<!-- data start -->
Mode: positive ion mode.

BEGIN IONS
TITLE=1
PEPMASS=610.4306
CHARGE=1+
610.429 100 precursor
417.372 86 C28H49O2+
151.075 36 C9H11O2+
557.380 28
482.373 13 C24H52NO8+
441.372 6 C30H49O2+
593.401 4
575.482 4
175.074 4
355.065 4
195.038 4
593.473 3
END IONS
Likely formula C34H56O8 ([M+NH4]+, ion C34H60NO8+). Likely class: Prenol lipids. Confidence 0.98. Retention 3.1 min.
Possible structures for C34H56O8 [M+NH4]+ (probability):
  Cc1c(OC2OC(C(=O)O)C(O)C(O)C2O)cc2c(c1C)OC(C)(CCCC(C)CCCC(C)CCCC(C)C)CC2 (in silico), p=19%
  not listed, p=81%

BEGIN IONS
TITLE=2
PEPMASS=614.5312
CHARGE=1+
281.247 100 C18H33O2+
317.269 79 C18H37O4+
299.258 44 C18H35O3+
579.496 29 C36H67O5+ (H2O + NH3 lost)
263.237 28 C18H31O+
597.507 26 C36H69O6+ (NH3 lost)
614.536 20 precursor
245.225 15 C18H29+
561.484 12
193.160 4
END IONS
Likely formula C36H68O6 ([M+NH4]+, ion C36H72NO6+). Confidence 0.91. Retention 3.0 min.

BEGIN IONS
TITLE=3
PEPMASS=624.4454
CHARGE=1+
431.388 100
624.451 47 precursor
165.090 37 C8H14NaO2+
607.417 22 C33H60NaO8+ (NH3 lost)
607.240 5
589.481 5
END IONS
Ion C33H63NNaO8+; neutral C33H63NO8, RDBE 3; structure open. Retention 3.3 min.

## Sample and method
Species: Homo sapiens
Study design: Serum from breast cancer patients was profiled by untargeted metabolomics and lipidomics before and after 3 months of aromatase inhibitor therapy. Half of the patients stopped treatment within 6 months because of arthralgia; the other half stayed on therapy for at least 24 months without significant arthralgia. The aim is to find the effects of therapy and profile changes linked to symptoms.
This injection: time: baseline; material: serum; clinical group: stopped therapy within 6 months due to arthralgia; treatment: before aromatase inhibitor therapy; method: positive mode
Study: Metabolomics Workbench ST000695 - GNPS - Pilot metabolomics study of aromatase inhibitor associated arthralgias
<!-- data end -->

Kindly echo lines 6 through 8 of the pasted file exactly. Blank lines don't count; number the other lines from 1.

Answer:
610.429 100 precursor
417.372 86 C28H49O2+
151.075 36 C9H11O2+